For many pet owners, their animals are more than companions — they are true members of the family. It’s therefore no surprise so many people are interested in trying to understand how to translate dog years to people years, improve pet health, and increase the dog lifespan.
Translating dog years to people years is far from an exact science, especially given the fact that their life expectancy varies greatly depending on the size and breed. “Large breed dogs, such as Mastiffs and Newfoundlands, live typically 9 to 11 years while small or toy breeds, such as Chihuahuas and Toy Poodles, can live 18 to 21 years,” says Kenneth Porte, DVM, owner of Tri City Veterinary Clinic in Vista, Ca. “Typically most dogs are mature adults by 2 years. The usual guess is 12 years for the first year, 10 years for the second, with following years equaling seven and later years five to three.”
Timnah Lee, DVM, an associate veterinarian at Tribeca Soho Animal Hospital in New York City, likes to compare a dog’s lifespan to stages of people’s lives. For example, a 6-month old puppy is similar to a toddler, testing to see what he can get away with, putting everything in his mouth, and playing (and sleeping) hard.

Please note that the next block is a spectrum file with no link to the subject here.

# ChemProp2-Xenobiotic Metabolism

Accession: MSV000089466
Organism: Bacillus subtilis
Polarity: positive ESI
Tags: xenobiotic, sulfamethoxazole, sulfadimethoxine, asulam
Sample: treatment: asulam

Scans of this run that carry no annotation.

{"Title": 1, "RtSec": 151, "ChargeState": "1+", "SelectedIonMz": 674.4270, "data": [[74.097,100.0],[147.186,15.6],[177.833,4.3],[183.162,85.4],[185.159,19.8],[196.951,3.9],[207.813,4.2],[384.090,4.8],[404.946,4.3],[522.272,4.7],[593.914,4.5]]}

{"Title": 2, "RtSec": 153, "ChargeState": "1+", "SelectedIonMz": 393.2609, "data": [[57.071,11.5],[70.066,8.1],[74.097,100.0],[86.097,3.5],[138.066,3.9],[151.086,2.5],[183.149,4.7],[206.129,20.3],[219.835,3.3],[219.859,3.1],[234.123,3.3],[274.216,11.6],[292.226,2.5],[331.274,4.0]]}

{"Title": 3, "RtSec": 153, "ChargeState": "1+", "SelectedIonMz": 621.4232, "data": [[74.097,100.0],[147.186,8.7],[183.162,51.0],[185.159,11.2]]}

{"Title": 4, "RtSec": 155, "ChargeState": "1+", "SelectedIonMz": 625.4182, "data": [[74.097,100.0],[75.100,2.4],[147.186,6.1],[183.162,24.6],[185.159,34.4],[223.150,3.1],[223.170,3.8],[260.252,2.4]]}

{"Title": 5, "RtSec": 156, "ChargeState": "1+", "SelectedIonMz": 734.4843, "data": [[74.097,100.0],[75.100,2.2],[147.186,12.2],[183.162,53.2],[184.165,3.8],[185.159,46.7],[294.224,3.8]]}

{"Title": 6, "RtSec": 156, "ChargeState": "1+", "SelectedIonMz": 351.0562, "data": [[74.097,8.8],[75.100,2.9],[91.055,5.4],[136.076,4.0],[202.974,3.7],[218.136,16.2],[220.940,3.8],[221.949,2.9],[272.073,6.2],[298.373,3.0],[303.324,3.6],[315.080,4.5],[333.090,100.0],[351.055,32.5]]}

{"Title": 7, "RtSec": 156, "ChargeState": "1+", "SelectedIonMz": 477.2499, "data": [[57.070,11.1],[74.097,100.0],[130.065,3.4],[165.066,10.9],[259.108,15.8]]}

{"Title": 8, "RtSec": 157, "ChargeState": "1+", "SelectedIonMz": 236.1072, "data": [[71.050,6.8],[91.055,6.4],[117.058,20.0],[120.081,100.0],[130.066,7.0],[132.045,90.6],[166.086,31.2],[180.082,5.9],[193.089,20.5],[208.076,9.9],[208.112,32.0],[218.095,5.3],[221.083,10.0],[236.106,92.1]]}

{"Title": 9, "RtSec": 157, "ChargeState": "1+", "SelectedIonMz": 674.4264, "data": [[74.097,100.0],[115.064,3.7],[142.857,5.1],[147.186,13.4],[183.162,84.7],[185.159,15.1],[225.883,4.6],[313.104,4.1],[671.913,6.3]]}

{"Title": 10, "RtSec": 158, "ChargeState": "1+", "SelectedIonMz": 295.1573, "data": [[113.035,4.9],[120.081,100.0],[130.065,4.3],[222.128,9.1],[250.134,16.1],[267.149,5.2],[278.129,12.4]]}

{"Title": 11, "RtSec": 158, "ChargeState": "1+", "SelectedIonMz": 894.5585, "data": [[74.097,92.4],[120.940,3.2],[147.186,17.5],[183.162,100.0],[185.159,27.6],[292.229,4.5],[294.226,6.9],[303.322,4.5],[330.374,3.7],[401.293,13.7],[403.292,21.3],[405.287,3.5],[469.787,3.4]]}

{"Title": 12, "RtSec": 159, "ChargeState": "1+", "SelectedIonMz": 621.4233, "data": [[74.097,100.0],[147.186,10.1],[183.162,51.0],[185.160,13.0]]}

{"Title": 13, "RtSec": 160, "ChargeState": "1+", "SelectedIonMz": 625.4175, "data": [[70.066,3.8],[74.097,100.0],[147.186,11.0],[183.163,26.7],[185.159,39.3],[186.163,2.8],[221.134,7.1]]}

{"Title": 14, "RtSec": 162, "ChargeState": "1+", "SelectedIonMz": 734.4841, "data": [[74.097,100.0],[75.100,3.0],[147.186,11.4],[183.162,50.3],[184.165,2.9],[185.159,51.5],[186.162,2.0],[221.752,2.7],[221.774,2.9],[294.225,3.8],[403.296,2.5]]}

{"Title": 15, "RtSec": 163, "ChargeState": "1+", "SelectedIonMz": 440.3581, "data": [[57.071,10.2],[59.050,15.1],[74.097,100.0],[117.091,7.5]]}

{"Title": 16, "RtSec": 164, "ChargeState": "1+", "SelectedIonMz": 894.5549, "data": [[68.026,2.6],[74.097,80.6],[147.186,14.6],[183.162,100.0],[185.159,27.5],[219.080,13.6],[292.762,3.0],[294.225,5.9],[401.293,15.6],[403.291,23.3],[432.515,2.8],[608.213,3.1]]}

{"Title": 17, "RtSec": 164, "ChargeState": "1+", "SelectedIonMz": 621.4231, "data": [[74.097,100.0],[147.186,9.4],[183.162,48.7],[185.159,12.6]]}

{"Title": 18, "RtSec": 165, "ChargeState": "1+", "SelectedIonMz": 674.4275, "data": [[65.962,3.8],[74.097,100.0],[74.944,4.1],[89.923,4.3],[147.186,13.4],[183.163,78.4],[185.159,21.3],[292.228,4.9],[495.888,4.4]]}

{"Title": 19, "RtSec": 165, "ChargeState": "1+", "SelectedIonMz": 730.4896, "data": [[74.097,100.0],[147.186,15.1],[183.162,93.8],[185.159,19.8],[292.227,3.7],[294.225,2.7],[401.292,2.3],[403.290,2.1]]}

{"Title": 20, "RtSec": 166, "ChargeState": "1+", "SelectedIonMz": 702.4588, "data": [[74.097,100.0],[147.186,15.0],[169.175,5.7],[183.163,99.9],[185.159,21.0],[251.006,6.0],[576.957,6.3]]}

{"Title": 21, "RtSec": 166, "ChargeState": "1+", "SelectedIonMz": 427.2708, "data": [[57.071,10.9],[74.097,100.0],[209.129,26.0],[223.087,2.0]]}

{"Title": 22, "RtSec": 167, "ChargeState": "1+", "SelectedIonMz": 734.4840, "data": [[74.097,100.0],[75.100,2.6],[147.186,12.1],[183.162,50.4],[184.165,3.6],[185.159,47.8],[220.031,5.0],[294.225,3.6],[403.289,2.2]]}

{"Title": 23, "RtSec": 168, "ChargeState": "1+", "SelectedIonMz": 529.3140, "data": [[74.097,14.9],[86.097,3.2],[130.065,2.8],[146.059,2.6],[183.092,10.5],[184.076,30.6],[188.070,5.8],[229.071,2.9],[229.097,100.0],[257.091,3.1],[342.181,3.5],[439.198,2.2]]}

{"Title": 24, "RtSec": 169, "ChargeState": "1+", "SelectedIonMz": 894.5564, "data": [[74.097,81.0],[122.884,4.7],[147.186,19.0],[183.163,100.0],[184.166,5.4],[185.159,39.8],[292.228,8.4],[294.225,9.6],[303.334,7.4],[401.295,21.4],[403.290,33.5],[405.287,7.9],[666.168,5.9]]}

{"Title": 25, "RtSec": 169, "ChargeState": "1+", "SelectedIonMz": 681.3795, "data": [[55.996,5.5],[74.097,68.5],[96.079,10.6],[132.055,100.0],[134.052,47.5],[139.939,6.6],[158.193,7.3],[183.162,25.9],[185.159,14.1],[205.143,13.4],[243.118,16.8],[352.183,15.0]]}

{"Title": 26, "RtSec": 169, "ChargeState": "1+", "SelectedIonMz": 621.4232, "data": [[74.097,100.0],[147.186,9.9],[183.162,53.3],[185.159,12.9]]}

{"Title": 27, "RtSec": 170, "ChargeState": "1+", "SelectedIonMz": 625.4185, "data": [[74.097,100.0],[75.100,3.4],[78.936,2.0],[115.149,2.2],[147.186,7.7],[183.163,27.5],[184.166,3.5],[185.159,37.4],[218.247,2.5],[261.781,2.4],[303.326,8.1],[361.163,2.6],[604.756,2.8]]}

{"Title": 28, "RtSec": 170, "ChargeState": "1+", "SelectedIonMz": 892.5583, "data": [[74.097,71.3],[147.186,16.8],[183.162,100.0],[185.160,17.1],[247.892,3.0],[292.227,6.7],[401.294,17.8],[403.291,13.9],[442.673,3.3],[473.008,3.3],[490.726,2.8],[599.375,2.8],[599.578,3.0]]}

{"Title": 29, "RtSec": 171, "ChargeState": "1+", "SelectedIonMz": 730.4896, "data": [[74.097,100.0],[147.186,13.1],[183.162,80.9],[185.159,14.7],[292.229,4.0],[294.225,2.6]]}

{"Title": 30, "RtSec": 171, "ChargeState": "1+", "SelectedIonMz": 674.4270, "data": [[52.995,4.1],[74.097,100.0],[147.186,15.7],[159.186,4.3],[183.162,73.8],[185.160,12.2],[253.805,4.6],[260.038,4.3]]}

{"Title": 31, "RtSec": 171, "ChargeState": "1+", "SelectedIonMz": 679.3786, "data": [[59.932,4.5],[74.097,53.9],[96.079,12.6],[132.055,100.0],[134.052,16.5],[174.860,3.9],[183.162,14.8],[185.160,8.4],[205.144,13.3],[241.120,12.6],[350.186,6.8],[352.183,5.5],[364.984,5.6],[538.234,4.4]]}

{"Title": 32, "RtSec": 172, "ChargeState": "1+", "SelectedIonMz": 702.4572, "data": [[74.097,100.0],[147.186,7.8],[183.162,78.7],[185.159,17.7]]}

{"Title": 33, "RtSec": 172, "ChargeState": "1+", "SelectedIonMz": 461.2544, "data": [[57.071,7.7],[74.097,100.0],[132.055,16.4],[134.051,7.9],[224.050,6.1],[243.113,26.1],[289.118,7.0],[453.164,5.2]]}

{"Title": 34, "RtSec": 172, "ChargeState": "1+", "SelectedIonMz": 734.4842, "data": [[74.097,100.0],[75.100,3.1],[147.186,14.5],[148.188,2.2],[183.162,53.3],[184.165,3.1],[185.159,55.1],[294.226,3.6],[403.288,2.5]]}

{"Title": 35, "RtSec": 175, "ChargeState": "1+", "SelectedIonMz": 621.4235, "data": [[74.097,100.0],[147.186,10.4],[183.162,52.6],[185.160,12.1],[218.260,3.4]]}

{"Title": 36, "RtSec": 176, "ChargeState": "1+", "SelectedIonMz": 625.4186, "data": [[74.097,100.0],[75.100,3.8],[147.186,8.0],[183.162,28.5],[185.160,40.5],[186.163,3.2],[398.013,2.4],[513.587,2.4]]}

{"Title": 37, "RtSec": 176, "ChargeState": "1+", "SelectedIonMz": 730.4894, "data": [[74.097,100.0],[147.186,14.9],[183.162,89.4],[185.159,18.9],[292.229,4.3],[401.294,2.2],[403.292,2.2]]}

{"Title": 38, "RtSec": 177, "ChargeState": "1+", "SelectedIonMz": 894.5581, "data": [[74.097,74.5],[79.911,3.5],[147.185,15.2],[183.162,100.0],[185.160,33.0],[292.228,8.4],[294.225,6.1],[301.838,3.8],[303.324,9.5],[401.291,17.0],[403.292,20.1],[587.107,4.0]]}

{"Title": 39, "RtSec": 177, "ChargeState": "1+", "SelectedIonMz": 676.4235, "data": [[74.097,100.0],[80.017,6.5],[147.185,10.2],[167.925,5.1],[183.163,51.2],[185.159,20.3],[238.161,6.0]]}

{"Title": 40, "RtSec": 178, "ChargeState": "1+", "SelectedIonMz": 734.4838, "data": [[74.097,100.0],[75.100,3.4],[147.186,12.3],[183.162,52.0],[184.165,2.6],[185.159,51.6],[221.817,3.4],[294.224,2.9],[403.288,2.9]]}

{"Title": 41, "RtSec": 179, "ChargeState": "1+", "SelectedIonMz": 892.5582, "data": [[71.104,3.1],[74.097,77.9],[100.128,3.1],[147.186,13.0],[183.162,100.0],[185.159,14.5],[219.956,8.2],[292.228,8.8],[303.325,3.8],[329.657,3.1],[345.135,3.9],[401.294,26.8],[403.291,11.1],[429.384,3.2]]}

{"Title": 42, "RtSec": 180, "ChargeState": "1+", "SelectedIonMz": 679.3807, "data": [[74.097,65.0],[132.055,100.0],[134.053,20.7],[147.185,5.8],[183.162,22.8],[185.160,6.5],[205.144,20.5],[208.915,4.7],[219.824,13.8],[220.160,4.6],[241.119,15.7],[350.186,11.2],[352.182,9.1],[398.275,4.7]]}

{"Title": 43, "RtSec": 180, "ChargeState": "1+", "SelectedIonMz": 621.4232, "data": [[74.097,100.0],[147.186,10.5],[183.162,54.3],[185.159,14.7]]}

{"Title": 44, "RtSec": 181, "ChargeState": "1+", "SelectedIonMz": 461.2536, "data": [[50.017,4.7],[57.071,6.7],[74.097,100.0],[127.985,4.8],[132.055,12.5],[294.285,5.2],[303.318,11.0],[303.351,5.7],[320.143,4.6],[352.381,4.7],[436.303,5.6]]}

What About Cat Years?
Cats typically live 14 to 18 years, though some can survive into their early twenties. The type of breed can play a role, with some experiencing shorter lives and others, such as the Siamese cat, tending to live longer. Equating cat years to people years is a little more challenging than with dogs, but a general rule of thumb is that early years equal seven people years, while later years translate to about five. Keep in mind that indoor cats have fewer risks that shorten lifespan, such as being hit by a car, getting hurt by another animal, or getting an infectious disease or parasite.
A variety of animals have lengthy lifespans. Horses can often live to 30 or older, as can certain birds. Large reptiles like snakes and lizards can also be long-lived. Tortoises, too, can survive amazingly long. Dr. Porte’s wife, also a veterinarian, recently treated a California desert tortoise that had been with its current owner for 64 years — and that’s after it had outlived its first owner.
While genetics do contribute to how long a pet will live (if possible, check out an animal’s parents and grandparents for a good indication of what to expect), there are many things owners can do to promote good pet health. Good nutrition with high quality food that changes at different life stages is crucial, as is proper veterinary care and immunizations. Finally, don’t forget exercise. “Many problems that we deal with are due to [pets] being overweight,” says Duffy Jones, DVM, founder of Peachtree Hills Animal Hospital in Atlanta. Walking is great for dogs, and playtime is crucial for both dogs and cats.
Keeping a pet healthy for the long term ultimately revolves around the same lifestyle habits that keep us healthy: a good diet and plenty of exercise. Your pet, and maybe even your own waistline, will thank you for it.